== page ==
[arin-ppml] Routing table growth, was Re: IPv4 is depleted today

Tom Vest tvest at pch.net
Wed Sep 3 13:35:41 EDT 2008

On Sep 3, 2008, at 11:57 AM, Iljitsch van Beijnum wrote:

> On 3 sep 2008, at 17:32, Tom Vest wrote:
>>> It's not the cost: it's the benefits. If it costs $50 to implement  
>>> v4
>>> and you can reach 500 sites out of the Alexa top 500, that's $0.10  
>>> per
>>> destination. If v6 is only $40 but you can only reach the 0.4% of  
>>> the
>>> Alexa top 500 sites that have IPv6 that's $5 per destination.
>> The question is, what mechanisms will contribute to increasing that  
>> benefit number?
> I don't think being able to reach IPv6 destinations in the immediate  
> future will drive IPv6 adoption.

I agree -- which is what makes me wonder how, post-runout, when  
presumably all future new entrants will be either pure IPv6 or  
absolutely dependent on transfer mechanisms, we're going to be able to  
continue looking like an open industry to both inside and outside  
critics. The way the political winds are blowing, that could easily  
become a real concern in the near future, even in the US.

> The driver will be the lack of IPv4 space for ISPs. They will then  
> have to choose a mechanism to get content (which will presumably  
> still be predominately on v4) to their users. One way is to do NAT  
> in the ISP network. Another is NAT-PT (well, probably NAT64,  
> (hopefully) its successor) and yet another "dual stack lite".
> I'll assume the first familiar, the second is IPv6 clients talking  
> to IPv4 servers through a v6-v4 translator + NAT and the third IPv4  
> clients talking through an IPv6 cloud and an IPv4 NAT to an IPv4  
> server.
> The last two both have the advantage that an ISP can support many  
> customers behind a big fat NAT box without having to do routing/ 
> addressing trickery and there's just the one NAT box. With the first  
> solution internal routing and management becomes a nightmare and if  
> there are additional NATs peer-to-peer becomes REALLY hard.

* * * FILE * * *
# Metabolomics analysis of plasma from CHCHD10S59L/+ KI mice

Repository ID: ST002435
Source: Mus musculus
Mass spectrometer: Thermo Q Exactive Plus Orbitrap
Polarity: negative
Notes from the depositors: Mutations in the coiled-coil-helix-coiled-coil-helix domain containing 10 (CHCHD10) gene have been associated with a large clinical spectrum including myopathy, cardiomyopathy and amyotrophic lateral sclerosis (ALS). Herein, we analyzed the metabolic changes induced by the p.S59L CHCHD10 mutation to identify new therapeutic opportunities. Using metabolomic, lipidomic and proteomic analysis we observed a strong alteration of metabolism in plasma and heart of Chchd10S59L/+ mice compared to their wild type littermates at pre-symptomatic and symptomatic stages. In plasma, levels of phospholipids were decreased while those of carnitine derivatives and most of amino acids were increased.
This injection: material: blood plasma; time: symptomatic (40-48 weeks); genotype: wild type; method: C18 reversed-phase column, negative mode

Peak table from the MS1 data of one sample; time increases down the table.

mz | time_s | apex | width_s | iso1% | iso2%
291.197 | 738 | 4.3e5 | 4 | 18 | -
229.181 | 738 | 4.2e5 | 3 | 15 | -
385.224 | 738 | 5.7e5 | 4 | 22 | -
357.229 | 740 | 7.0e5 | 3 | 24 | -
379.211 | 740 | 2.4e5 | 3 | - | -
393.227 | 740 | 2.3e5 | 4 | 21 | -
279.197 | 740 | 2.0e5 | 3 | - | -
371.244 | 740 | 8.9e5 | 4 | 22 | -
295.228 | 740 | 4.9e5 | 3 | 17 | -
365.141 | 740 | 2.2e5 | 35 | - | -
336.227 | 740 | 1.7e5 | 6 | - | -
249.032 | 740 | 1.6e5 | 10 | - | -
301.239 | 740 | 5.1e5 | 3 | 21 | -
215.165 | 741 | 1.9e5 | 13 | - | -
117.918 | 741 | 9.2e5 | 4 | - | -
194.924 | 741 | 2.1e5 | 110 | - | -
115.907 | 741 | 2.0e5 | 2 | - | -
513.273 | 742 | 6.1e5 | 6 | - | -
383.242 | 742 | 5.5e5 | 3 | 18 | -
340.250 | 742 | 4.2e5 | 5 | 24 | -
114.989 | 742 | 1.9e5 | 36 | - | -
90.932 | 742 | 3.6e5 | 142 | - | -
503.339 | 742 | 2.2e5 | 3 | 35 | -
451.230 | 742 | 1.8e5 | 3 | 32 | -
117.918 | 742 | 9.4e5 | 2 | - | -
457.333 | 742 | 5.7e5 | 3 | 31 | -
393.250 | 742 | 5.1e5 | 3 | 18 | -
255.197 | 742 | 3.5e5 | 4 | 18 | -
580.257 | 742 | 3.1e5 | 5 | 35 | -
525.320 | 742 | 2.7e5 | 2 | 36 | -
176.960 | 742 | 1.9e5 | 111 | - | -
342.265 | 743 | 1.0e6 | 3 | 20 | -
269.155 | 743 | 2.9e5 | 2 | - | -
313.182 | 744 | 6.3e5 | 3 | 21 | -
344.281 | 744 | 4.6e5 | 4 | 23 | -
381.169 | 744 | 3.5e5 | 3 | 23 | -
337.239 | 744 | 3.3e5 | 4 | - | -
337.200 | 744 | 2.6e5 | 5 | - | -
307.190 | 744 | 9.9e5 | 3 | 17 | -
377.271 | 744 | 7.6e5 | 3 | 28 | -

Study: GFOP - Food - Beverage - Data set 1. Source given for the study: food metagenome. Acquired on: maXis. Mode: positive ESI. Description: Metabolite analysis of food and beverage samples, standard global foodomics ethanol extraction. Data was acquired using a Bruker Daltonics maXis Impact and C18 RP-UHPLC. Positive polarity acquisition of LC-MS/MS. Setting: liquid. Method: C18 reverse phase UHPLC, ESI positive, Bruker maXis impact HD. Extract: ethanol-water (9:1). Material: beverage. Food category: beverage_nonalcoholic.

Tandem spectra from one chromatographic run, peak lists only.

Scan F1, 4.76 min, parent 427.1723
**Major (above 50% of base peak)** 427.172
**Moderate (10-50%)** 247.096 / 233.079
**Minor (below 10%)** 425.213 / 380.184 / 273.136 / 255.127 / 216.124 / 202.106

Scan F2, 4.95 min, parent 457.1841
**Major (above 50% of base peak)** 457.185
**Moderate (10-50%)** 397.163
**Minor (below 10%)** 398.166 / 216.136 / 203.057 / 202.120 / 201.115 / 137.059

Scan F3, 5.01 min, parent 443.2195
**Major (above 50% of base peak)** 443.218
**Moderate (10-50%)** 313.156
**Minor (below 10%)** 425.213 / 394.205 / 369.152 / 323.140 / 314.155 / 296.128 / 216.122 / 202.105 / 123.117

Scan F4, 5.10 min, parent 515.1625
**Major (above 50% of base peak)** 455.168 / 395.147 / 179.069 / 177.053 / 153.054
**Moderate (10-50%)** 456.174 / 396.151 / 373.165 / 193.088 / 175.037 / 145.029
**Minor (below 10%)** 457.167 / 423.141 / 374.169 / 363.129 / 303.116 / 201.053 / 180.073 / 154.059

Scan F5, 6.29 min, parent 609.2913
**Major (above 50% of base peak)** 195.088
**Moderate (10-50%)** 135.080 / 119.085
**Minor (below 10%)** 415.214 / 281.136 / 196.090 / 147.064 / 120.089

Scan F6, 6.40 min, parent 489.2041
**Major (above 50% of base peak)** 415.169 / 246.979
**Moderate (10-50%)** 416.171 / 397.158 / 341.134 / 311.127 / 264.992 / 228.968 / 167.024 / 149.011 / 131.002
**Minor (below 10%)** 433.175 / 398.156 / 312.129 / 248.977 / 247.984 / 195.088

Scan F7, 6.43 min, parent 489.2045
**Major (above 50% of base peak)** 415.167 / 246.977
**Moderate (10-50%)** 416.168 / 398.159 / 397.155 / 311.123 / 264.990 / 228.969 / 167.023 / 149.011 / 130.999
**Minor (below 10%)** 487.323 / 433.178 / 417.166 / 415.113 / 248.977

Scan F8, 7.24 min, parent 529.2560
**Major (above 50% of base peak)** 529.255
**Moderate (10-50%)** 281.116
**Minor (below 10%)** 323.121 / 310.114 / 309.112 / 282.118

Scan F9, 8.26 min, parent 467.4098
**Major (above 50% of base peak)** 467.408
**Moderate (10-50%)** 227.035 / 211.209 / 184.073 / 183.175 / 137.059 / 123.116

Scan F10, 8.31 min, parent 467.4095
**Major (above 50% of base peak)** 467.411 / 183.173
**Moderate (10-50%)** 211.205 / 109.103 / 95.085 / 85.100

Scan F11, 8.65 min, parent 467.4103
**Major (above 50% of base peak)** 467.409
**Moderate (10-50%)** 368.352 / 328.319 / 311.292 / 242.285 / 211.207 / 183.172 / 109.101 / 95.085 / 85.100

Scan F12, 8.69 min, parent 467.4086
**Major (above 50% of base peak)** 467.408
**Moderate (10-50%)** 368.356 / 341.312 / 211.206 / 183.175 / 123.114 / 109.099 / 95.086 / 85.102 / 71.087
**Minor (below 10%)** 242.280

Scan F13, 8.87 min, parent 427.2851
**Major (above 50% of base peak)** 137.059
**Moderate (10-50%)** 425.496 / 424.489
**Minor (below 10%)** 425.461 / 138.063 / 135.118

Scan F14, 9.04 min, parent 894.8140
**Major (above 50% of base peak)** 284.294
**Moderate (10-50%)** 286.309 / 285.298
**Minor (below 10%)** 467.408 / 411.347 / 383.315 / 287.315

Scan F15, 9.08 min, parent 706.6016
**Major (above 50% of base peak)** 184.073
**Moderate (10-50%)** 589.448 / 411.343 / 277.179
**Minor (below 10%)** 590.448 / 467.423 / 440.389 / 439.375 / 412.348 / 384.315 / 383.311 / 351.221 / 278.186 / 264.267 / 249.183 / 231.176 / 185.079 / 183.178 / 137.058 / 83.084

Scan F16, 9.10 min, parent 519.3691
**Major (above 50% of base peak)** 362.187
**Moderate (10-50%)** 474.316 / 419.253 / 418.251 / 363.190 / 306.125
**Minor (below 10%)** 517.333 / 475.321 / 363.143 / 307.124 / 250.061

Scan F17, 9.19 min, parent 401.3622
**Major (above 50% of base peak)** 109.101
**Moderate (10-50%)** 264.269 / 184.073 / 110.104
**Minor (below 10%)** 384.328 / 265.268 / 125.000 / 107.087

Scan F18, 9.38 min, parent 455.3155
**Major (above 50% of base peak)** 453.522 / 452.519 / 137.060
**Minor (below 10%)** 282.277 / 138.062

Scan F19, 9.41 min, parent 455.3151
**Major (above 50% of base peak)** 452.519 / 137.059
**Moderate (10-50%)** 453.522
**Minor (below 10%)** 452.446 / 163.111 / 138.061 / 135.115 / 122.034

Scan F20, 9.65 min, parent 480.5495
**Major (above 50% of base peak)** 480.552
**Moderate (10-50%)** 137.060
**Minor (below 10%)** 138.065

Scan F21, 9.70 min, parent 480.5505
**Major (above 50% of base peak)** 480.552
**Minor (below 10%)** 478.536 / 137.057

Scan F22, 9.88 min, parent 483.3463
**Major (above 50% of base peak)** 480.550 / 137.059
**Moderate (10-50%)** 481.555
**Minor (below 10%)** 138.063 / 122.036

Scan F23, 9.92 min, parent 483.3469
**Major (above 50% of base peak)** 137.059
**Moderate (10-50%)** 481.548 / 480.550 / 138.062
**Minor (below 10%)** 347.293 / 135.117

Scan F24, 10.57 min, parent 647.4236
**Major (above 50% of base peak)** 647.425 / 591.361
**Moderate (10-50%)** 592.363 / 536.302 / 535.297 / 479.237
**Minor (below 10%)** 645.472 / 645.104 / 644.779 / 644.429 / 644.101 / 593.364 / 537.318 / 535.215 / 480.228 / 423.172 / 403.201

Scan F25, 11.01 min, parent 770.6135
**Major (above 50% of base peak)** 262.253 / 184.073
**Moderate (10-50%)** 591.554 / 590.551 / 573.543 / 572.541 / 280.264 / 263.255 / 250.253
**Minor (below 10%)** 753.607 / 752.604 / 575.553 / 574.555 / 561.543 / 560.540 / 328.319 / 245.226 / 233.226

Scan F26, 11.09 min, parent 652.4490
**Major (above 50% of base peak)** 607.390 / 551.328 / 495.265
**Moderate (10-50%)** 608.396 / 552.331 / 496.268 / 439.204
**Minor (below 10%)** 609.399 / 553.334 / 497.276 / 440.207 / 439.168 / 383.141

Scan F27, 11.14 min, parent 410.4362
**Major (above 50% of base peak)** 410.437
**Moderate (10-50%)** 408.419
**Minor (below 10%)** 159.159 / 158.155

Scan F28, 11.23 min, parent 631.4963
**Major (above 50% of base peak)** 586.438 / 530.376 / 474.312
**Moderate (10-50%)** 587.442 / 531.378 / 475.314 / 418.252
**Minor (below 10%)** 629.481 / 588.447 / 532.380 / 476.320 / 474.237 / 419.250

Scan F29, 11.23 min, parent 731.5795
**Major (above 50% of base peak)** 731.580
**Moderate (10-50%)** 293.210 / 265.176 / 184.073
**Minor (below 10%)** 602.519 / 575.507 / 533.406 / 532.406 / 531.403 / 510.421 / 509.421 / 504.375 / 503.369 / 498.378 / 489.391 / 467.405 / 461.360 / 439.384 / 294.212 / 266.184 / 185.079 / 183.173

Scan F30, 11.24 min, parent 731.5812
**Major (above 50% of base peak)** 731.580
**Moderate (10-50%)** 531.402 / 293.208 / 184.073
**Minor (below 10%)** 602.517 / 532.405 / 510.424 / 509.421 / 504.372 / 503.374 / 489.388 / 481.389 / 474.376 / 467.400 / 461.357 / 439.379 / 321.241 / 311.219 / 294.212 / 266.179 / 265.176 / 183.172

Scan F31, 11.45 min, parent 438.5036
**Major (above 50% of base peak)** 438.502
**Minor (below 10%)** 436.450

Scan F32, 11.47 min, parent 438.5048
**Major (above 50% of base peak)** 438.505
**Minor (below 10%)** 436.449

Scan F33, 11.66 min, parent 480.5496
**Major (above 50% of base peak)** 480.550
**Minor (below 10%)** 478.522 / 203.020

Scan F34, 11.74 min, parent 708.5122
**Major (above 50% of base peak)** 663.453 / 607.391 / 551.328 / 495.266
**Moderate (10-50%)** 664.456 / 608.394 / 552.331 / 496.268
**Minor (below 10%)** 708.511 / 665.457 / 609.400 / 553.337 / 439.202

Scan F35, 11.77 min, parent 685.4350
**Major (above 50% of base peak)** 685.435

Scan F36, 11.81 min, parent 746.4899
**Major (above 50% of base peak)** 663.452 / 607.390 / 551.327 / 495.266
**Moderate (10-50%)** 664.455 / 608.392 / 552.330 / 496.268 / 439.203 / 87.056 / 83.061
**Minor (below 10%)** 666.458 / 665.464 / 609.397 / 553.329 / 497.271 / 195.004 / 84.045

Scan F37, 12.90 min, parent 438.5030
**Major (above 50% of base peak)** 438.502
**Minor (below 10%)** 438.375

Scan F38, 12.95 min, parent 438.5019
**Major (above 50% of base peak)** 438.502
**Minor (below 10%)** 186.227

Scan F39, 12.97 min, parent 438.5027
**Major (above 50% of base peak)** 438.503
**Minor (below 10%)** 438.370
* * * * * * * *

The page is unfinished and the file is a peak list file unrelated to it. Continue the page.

As the risk of erring on the cynical side, I suspect that such  
solutions will be deployable just as easily in non-transparent/ 
asymmetrical as in symmetric/transparent (i.e., transparently  
accessible to externally-initiated connections) mode. Given how the  
endless wrangling between content-oriented and access-oriented  
providers has heated up lately, it's easy to imagine how normal good  
hygiene, complexity aversions, et al. might not be sufficient to  
assure that internal fixes have the same kind of beneficial external/ 
inter-domain side-effects that we might otherwise expect.

> So NAT64 and/or dual stack light, along with futureproofness, may be  
> what gets IPv6 in the door at ISPs. Then, when the number of IPv6  
> eyeballs is sufficiently large, it becomes interesting for content  
> providers to talk to those people directly over v6, this helps them  
> track people more easily, among other things.
>> 1. Incumbent IPv4-based operators altruistically make their own  
>> content and services transparently accessible to remote IPv6-only  
>> networks,
> 0.4% of the Alexa top 500...

I understand the point you're trying to make here, but sometimes the  
elephants have ideas their own. Unless we introduce some contradictory  
altruism assumptions in here, it's not clear why the elephants -- most  
of whom have big interests in both access and content -- will be  
inclined to automatically empower the legions of mice, given the  
option of not empowering them.

> Note that once we're at about 10% or so IPv6 use, it really doesn't  
> matter all that much if it grows beyond that, until we reach 50/50  
> and then, 90%. At that point, people will start turning off IPv4.  
> Between 10% and 90% we'll have a de facto dual stack internet.

Agreed, my concerns are all about the path between those two  
milestones -- whether it's relatively straight or twisty turny with  
cycles, and how we're going to know where we are once we get in the  
middle and there's no turning back.

>> 2. Topologically adjacent IPv6-only networks grow and proliferate,  
>> driven solely by IPv6-based demand for IPv6-based content and  
>> services,
> Peer-to-peer. I already have IPv6 bittorrent peers regularly these  
> days.
>> 3. IPv4 transfer prices and/or outsourced v4/v6 translation  
>> services remain low enough so that otherwise IPv6-only networks can  
>> exchange traffic with each other remotely without being  
>> substantially / differentially disadvantaged relative to IPv4-based  
>> incumbents.
> I don't understand.

> On Sep 3, 2008, at 10:42 AM, Iljitsch van Beijnum wrote:

>> It's not the cost: it's the benefits. If it costs $50 to implement v4
>> and you can reach 500 sites out of the Alexa top 500, that's $0.10  
>> per
>> destination. If v6 is only $40 but you can only reach the 0.4% of the
>> Alexa top 500 sites that have IPv6 that's $5 per destination.

I was just suggesting that post-runout, aspiring new entrants will  
have to use very different denominator(s) to calculate the benefits of  
any/all IPv4 reachability. Maybe being a dedicated customer will  
remain just as competitive as it is now, but I don't think that will  
fact make for a very compelling defense if the price of becoming a new  
PI self-provider or entering the market as a new IPv4 routing services  
provider goes astronomical.

I just can't see what will prevent that outcome, short of the sort of  
unrealistic assumptions of altruism or coordinated action plans that  
have been ruled out of bounds.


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